Unfortunately, hooking is not a very profitable job for a vampire. People tend to look down on those who want to drink their blood, especially during sex.

Let me just get the elephant out of the room now: yes, Vampire is an obscenely buggy game. Technically, nearly everything is a horrible mess. Even with the fully updated version from Steam, I still had to download a patch that rewrote or changed a 6th of the games data in order to get it to even play on my computer (note to people running the game with a 64-bit OS or over 4 gigs of ram: You will need to do this in order to play the game. You can't run it otherwise) and even then, the game is still probably the buggiest gane I have ever played (and I have played vanilla KOTOR 2, vanilla Oblivion, vanilla Fallout 3, vanilla Morrowind and S.T.A.L.K.E.R. Seriously, those games have nothing on this). The camera goes insane when your character uses stairs in 3rd person, the camera phases through the environment all the dang time, the environmental collision feels unfinished and poorly done, the dialogues skips sometimes for some unknown reason, there places where you can literally see through the unfinished environment, there are multiple spelling errors throughout the game (ex: an abandoned hotel is called Hallowbrook in your questlog. It is called Hollowbrook on the sign outside), quests not unlocking even if the requirements are met, the AI is terrible and routinely gets stuck on the environment and in doors... I could just go and on. It isn't even like these are hard to find bugs. These are things that should have been caught in QA almost immediately, if the company actually did any (which I highly doubt they did). I found a major one where I could see through the environment within the first hour of just playing the game (hint: behind on the side of the diner that faces the pawnbroker, there are some dumpsters. Jump on these dumpsters. Now jump again and look at the roof of the diner). That type of stuff should never, ever happen. It takes you out of the game and breaks immersion, in addition to just being dang annoying. It really harms the game, and probably remains one of the games biggest weaknesses.

                                                  OH GOD, I CAN SEE INTO FOREVER!!!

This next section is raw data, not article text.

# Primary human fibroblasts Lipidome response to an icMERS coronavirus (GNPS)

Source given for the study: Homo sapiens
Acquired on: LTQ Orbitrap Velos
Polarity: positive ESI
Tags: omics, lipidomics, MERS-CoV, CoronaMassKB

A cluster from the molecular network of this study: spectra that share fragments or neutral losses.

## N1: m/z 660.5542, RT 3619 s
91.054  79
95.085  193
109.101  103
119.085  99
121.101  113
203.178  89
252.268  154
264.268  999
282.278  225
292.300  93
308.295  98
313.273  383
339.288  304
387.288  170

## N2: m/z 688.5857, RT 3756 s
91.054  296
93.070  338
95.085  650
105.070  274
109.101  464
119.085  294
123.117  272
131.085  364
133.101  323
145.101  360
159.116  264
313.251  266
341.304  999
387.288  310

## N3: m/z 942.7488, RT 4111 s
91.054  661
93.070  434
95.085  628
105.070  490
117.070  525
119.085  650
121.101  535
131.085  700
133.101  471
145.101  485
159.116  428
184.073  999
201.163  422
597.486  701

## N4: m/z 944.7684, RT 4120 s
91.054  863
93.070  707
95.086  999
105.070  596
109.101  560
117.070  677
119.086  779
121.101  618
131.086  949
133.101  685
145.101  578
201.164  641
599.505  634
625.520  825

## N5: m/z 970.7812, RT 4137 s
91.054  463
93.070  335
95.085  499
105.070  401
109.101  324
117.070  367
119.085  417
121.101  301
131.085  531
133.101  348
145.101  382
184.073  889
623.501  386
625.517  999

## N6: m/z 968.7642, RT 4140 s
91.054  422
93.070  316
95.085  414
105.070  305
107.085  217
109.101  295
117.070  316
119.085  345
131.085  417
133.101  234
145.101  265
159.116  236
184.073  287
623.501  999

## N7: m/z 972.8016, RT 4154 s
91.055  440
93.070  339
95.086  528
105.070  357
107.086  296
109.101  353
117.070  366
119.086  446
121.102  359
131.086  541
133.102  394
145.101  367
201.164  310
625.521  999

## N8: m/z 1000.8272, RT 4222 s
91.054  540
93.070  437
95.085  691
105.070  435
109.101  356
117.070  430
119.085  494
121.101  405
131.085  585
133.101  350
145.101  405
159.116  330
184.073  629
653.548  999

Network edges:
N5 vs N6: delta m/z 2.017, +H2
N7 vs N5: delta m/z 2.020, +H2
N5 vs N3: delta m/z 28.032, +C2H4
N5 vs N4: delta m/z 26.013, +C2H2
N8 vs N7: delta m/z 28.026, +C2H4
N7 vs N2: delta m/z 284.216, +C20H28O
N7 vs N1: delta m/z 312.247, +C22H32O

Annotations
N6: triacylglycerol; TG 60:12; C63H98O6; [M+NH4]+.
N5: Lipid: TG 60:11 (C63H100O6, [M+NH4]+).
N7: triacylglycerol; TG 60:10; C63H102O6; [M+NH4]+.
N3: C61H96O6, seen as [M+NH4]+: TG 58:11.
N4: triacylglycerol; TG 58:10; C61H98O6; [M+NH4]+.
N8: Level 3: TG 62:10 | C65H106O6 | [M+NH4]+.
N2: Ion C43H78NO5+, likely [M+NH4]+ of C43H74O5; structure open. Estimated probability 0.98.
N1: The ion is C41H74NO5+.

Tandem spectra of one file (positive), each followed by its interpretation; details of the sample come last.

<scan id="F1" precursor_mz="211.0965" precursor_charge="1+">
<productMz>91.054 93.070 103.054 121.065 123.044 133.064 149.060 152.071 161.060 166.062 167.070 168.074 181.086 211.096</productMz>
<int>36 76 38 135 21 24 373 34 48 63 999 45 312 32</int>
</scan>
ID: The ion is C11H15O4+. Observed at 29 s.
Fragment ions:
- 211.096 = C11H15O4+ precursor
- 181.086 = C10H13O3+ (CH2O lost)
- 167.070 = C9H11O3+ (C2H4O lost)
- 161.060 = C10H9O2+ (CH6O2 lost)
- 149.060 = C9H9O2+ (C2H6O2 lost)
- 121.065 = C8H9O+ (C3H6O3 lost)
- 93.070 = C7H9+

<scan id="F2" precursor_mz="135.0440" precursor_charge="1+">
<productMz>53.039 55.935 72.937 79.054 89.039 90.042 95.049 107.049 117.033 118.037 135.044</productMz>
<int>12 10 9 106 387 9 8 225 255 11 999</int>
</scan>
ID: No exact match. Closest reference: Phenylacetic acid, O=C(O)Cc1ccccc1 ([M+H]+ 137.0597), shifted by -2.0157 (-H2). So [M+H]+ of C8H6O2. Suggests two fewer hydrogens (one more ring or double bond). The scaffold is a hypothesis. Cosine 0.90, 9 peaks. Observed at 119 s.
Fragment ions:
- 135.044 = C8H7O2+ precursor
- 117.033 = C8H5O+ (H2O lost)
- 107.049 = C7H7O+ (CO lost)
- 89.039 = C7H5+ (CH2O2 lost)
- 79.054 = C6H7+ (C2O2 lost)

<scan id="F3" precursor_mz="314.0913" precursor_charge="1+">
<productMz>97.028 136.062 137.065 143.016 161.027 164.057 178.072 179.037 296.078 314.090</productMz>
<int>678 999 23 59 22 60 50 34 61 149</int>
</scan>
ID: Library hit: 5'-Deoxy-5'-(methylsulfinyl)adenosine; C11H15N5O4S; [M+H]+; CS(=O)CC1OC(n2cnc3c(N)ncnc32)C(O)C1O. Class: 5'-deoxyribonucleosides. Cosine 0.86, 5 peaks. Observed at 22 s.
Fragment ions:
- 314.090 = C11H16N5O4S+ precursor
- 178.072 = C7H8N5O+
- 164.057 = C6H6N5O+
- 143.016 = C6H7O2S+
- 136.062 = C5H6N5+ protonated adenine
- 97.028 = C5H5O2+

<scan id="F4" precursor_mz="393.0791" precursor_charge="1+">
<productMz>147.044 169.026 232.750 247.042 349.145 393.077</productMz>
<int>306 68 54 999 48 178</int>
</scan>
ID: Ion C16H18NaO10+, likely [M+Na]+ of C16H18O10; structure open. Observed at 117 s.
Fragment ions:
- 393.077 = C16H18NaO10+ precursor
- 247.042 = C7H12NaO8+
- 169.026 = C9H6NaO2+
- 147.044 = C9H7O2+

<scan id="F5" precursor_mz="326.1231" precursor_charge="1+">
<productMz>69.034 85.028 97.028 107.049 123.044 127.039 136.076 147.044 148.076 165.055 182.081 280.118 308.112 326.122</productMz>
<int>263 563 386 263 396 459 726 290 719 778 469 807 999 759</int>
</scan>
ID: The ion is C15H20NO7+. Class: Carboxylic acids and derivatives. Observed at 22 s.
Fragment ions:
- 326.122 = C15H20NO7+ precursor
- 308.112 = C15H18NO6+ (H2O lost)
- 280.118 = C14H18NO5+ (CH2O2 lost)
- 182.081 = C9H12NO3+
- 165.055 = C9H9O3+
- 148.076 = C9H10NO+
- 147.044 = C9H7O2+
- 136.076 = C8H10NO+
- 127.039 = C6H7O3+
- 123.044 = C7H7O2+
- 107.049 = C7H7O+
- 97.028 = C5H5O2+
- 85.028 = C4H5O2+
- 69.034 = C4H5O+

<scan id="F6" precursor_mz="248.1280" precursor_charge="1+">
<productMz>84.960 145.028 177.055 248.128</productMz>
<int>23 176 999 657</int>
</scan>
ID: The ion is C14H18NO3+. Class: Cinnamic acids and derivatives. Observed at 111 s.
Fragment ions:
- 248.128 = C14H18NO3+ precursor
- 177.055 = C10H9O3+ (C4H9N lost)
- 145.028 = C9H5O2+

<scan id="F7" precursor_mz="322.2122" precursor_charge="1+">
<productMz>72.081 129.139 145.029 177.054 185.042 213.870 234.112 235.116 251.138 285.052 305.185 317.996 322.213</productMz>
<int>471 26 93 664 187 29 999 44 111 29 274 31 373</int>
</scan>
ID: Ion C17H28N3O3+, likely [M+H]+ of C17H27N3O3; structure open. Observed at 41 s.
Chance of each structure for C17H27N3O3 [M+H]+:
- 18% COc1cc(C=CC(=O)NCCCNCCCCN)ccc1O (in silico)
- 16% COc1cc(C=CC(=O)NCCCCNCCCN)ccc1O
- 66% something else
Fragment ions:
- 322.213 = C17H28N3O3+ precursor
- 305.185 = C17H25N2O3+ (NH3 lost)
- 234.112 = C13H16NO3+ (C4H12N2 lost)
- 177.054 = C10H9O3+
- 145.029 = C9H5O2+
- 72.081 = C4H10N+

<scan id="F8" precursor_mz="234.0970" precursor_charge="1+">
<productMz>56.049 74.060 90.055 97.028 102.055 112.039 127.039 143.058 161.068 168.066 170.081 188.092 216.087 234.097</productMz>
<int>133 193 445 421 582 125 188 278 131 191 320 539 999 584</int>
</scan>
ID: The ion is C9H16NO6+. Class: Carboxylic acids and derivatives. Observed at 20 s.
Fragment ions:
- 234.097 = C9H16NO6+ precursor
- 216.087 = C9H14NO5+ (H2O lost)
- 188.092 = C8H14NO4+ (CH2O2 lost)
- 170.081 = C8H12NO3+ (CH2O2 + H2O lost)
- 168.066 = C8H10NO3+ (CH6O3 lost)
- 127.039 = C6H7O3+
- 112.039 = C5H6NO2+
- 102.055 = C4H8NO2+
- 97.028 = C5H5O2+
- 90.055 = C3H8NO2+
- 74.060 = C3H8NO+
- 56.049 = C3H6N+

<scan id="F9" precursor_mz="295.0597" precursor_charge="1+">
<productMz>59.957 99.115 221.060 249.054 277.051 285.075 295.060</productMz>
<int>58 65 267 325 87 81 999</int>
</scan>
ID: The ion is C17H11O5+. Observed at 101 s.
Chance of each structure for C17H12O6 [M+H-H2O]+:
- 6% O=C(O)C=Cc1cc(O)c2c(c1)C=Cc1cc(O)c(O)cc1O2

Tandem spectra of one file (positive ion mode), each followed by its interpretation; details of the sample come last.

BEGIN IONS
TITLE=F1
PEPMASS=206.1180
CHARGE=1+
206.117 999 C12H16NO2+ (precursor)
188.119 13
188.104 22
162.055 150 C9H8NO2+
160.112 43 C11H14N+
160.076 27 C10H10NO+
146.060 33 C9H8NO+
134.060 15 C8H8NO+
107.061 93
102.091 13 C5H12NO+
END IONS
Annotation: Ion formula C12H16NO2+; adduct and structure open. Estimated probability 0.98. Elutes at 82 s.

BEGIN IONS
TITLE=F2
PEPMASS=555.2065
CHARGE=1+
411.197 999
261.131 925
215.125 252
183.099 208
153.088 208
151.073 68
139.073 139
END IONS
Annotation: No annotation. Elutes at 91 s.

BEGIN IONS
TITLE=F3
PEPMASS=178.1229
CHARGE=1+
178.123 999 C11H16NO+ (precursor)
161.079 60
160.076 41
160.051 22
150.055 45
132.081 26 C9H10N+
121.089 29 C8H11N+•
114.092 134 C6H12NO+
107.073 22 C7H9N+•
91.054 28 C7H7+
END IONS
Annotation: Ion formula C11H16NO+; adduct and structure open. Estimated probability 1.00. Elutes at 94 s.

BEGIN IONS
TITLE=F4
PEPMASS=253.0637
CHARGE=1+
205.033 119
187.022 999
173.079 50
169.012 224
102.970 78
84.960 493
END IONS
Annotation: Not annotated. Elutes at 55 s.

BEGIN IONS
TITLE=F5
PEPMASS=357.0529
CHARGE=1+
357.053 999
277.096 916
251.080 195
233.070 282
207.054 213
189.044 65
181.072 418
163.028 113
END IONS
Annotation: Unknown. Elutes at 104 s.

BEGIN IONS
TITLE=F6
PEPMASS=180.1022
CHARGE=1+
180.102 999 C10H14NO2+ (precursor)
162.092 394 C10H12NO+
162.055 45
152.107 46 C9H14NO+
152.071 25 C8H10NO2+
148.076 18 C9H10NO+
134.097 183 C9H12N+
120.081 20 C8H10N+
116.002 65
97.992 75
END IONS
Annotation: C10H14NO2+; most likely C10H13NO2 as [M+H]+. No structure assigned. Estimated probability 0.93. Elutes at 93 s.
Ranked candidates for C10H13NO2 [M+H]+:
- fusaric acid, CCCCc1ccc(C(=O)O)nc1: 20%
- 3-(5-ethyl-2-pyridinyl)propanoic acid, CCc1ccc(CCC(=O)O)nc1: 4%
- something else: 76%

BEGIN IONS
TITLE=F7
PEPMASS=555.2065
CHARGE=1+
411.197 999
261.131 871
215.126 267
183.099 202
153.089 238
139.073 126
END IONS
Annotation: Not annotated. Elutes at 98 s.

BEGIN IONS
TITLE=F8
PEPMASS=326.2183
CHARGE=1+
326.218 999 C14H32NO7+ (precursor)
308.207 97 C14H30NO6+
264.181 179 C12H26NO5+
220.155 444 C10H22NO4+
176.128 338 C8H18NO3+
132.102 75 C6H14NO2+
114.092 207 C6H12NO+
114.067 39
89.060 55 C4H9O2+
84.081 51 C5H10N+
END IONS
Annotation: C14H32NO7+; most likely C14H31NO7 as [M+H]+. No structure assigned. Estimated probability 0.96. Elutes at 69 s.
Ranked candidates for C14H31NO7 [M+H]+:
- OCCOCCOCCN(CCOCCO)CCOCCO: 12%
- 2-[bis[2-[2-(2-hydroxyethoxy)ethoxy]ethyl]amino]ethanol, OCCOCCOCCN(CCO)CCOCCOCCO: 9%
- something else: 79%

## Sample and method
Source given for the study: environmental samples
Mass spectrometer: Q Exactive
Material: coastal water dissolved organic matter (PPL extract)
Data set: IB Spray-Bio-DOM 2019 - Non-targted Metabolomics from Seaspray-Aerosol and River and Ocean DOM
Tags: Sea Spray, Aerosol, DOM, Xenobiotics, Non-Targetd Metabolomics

Unfortunately, the games problems do not end with the massive amounts of bugs and technical flubs. The game's combat is clunky and oftentimes annoying. Ranged weapons are nearly useless in the beginning, with all except the shotgun doing pitiful amounts of damage, all are useless at long range or when moving since the targeting reticule expands to massive sizes when you move. Things get better later in the game when you get some of the more powerful and accurate guns, like the magnum, but nearly all of the fully automatic weapons remain nearly useless at long range due to the absurd kickback each has. Things are better on the melee side of things. These weapons are generally more powerful and easier to use, especially in the beginning, they still have there share of problems. There is no way to lock on to the enemies while fighting, there is no dodge-roll/evade function (at least from what I played) beyond jumping, melee combat never gets more interesting than "mass LMB until all enemies are dead"... It just doesn't work like it should. It doesn't help that there are multiple very poorly designed levels that stretch out sections of combat way too long, have little available ammo, and the delightful addition enemies that appear to constantly respawn from nowhere. It also doesn't help that some powers are incredibly unbalanced. I could go through almost the entire endgame only using 2 powers (a stun power and an instant kill power) without breaking a sweat until the boss battle. This doesn't mean that combat can't be fun and when everything clicks it does work, effortlessly switching between melee, ranged, and powers to wipe out dozens of enemies at once. It is just that it doesn't click that often, and feels like an annoyance often than not.